Such a line was strictly at odds with Putin’s realism. Nevertheless, Putin tried to balance on the edge and maintain relations with the West at all costs. This was quite easy to do with the realist Trump, who understood Putin’s will for sovereignty, but became quite impossible with the arrival of Biden in the White House. So, Putin, as a realist, came to the limit of possible compromise. The collective West, led by the liberals in IR, pressed Russia harder and harder to finally begin to dismantle its sovereignty, rather than to strengthen it.

The culmination of this conflict was the beginning of the SMO. The globalists actively supported the militarization and Nazification of Ukraine. Putin rebelled against this because he understood that the collective West was preparing for a symmetrical campaign of “demilitarization” and “denazification” of Russia itself. Liberals turned a blind eye to the rapid flowering of Russophobic neo-Nazism in Ukraine itself and, moreover, actively promoted it, while promoting its militarization as much as possible, and accused Russia itself of the same thing—”militarism” and “Nazism,” trying to equate Putin with Hitler.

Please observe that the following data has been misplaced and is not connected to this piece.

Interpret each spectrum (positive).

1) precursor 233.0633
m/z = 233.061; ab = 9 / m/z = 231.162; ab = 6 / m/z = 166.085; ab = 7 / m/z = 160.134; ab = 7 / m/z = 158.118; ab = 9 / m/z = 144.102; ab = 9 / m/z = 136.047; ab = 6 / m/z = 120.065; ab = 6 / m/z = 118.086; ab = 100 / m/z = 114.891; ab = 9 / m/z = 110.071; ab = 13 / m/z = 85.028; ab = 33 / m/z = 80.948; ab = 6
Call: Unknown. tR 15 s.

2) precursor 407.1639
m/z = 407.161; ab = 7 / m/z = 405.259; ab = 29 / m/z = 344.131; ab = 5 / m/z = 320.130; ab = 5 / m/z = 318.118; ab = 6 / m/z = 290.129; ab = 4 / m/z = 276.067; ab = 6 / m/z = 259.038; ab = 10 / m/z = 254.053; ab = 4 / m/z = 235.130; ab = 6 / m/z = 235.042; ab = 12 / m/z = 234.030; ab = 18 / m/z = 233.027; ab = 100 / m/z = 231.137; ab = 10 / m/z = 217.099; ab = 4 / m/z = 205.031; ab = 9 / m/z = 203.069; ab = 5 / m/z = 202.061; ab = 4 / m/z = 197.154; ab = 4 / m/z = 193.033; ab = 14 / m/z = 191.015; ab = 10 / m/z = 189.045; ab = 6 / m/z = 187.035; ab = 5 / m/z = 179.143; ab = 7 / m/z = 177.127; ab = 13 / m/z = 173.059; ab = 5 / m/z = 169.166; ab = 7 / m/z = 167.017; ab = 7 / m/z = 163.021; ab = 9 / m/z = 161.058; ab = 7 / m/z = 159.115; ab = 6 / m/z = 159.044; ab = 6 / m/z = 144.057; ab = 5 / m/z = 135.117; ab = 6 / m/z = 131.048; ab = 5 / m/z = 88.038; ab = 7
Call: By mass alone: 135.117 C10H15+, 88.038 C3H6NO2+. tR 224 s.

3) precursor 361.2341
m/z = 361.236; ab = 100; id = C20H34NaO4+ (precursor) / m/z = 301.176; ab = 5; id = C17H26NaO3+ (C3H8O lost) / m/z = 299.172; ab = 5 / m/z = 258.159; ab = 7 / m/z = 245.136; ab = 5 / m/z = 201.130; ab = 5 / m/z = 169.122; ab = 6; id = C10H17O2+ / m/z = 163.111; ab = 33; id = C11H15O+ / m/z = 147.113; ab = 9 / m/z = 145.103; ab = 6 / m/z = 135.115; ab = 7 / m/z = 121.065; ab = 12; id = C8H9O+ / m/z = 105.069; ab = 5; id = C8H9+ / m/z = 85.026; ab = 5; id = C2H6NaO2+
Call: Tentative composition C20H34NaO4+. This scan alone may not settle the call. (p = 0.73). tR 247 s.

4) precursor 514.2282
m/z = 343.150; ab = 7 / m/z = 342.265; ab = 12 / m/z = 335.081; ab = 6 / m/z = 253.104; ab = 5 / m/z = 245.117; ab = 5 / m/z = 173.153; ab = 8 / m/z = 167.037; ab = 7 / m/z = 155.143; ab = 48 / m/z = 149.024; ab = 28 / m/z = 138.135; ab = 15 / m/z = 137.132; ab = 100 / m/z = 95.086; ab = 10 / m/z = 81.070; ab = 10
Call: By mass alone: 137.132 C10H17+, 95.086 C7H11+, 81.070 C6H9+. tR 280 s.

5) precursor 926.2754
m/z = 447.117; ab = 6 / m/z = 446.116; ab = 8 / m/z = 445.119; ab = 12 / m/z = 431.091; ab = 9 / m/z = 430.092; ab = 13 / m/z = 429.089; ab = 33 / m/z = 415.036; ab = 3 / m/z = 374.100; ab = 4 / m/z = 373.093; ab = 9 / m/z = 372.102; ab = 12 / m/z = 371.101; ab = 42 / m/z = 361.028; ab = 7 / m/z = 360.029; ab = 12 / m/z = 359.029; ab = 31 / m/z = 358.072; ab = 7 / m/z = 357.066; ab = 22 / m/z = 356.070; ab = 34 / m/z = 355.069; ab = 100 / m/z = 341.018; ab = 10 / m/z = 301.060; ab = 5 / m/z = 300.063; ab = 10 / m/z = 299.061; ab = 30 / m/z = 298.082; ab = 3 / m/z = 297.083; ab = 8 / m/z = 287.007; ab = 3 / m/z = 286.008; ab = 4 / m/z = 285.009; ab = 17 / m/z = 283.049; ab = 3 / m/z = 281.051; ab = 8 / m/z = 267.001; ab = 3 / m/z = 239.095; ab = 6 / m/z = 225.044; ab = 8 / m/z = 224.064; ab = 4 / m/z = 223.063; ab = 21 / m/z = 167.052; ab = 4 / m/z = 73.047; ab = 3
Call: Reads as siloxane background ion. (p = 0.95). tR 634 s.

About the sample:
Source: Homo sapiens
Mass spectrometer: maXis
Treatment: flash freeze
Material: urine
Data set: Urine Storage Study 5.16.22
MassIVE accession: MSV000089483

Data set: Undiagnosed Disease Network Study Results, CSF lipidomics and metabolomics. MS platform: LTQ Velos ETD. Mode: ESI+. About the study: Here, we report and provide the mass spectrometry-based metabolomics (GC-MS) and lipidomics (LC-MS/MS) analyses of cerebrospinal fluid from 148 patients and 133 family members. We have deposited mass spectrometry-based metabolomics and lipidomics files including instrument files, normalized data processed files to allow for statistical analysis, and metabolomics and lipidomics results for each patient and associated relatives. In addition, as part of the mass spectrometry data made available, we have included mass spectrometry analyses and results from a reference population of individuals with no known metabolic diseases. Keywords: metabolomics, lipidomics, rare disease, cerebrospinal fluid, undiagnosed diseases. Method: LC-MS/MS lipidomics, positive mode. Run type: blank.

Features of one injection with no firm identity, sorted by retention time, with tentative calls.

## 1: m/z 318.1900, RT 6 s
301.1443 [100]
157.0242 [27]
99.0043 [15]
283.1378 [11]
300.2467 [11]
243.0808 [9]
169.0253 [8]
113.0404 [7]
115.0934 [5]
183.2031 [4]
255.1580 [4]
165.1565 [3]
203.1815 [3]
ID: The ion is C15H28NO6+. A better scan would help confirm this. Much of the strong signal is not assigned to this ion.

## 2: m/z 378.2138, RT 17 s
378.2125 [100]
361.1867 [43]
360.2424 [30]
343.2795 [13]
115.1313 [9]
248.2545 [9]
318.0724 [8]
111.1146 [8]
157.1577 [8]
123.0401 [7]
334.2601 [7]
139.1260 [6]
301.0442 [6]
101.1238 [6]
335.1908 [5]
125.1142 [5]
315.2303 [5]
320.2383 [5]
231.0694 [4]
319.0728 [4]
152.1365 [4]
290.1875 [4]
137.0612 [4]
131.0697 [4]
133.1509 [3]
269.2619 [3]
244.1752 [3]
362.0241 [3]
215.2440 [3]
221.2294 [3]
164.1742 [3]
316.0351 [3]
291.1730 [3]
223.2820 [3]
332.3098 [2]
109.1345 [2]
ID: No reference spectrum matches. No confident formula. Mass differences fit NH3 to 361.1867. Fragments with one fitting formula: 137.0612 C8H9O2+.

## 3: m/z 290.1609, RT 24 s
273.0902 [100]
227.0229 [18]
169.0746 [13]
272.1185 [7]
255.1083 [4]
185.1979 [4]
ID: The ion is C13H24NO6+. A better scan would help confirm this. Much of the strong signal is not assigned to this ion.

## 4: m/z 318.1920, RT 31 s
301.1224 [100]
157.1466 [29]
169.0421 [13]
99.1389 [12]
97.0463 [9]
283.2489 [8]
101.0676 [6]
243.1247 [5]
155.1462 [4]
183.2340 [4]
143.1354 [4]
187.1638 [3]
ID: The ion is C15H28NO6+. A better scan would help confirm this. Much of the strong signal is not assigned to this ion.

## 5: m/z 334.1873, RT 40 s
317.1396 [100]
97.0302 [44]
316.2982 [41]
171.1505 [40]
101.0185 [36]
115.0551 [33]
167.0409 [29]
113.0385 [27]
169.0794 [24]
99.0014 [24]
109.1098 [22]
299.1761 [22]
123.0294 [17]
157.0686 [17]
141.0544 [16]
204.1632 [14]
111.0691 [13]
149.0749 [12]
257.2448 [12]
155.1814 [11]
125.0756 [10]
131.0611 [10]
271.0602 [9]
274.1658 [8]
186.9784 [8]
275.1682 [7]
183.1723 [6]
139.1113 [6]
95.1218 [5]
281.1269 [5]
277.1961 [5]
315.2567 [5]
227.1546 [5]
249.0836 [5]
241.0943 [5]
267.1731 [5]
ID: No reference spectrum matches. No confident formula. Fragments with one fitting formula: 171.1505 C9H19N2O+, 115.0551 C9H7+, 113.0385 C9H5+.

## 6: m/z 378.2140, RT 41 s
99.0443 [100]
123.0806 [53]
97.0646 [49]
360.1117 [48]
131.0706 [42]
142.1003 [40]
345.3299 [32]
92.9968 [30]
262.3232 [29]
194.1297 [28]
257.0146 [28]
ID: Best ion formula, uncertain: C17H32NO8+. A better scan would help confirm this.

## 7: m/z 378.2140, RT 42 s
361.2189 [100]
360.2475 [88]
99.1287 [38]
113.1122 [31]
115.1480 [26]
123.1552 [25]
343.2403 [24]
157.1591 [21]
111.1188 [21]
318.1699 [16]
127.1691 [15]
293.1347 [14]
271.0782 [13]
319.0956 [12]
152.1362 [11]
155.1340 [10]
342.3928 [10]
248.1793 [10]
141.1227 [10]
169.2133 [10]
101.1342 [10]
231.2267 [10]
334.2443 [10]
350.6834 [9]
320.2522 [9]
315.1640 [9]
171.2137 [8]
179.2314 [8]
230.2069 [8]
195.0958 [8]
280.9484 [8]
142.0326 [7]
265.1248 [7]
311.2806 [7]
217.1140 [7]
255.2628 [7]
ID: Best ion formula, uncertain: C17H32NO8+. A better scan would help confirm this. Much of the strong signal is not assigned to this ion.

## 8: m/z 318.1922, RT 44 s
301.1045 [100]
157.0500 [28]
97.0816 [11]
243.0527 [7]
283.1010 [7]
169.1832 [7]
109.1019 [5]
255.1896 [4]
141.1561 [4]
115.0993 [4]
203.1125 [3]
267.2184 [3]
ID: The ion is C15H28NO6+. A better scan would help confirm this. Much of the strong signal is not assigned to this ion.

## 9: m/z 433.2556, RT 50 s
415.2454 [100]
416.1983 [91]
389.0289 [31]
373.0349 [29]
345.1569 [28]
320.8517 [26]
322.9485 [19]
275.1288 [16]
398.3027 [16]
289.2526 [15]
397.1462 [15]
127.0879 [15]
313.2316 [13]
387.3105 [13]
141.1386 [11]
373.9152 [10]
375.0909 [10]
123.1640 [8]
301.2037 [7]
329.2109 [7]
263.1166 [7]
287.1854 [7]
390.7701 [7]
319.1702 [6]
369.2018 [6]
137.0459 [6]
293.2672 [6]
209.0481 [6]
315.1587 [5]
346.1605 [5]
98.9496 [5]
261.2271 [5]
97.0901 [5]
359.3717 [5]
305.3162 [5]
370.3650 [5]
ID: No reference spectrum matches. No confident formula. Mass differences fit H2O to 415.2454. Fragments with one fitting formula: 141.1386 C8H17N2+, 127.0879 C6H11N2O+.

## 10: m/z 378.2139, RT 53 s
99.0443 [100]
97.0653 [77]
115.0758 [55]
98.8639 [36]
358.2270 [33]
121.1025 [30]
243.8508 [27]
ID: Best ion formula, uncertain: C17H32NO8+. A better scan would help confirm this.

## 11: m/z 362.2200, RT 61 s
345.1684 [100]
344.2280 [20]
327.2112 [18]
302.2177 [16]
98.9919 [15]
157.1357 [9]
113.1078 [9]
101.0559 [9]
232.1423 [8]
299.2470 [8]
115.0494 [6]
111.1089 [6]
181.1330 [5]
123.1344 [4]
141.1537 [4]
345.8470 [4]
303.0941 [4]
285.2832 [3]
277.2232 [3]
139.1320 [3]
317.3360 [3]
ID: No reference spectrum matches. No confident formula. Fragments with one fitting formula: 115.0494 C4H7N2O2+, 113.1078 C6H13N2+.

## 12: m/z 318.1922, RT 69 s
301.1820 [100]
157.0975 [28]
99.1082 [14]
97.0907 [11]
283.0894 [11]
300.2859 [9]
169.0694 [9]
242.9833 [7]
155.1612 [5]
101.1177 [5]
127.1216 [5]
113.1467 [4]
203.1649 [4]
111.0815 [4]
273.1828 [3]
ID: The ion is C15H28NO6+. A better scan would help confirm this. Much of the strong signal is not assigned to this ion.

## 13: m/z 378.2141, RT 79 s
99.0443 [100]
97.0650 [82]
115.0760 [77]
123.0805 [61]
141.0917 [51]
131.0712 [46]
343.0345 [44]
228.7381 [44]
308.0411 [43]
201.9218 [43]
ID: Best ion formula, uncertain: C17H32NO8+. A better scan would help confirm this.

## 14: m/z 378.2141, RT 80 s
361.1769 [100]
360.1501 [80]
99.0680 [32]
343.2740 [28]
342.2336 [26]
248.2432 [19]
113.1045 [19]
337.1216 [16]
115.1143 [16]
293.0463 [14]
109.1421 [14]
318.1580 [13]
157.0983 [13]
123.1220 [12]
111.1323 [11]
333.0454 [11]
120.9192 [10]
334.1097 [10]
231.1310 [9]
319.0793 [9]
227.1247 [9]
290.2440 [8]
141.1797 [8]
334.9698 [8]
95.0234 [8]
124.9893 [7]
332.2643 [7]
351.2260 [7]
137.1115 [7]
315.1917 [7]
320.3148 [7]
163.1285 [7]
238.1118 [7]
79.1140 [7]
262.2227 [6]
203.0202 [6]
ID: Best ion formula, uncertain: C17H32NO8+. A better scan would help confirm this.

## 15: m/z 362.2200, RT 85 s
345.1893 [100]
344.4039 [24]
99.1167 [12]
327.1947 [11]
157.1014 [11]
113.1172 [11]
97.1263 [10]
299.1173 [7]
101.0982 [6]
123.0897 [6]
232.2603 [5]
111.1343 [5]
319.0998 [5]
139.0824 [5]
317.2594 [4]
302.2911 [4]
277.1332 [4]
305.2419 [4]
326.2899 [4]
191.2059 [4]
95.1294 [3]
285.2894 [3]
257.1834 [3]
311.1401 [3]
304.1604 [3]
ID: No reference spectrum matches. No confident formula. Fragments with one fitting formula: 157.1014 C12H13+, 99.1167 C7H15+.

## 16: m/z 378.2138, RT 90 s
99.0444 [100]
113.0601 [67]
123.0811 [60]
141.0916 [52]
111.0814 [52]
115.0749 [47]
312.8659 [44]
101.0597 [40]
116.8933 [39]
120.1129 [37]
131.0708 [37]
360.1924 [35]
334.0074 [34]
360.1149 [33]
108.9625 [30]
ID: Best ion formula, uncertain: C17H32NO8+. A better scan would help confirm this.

Putin started the SMO as a realist. No more than that. But a year later, the situation changed. It became clear that Russia is at war with the modern Western liberal civilization as a whole, with globalism and the values that the West imposes on everyone else. This turn in Russia’s awareness of the world situation is perhaps the most important result of the SMO.

From the defense of sovereignty, the war has turned into a clash of civilizations. And Russia no longer simply insists on independent governance, sharing Western attitudes, criteria, norms, rules and values, but acts as an independent civilization—with its own attitudes, criteria, norms, rules and values. Russia is no longer the West at all. Not a European country, but a Eurasian Orthodox civilization. This is what Putin declared in his speech on the occasion of the admission of four new members to the Russian Federation on September 30, then in the Valdai speech, and repeated many times in other speeches. And finally, in Edict 809, Putin approved the foundations of a state policy to protect Russian traditional values, a policy that not only differs significantly from liberalism, but in some points is the exact opposite of it.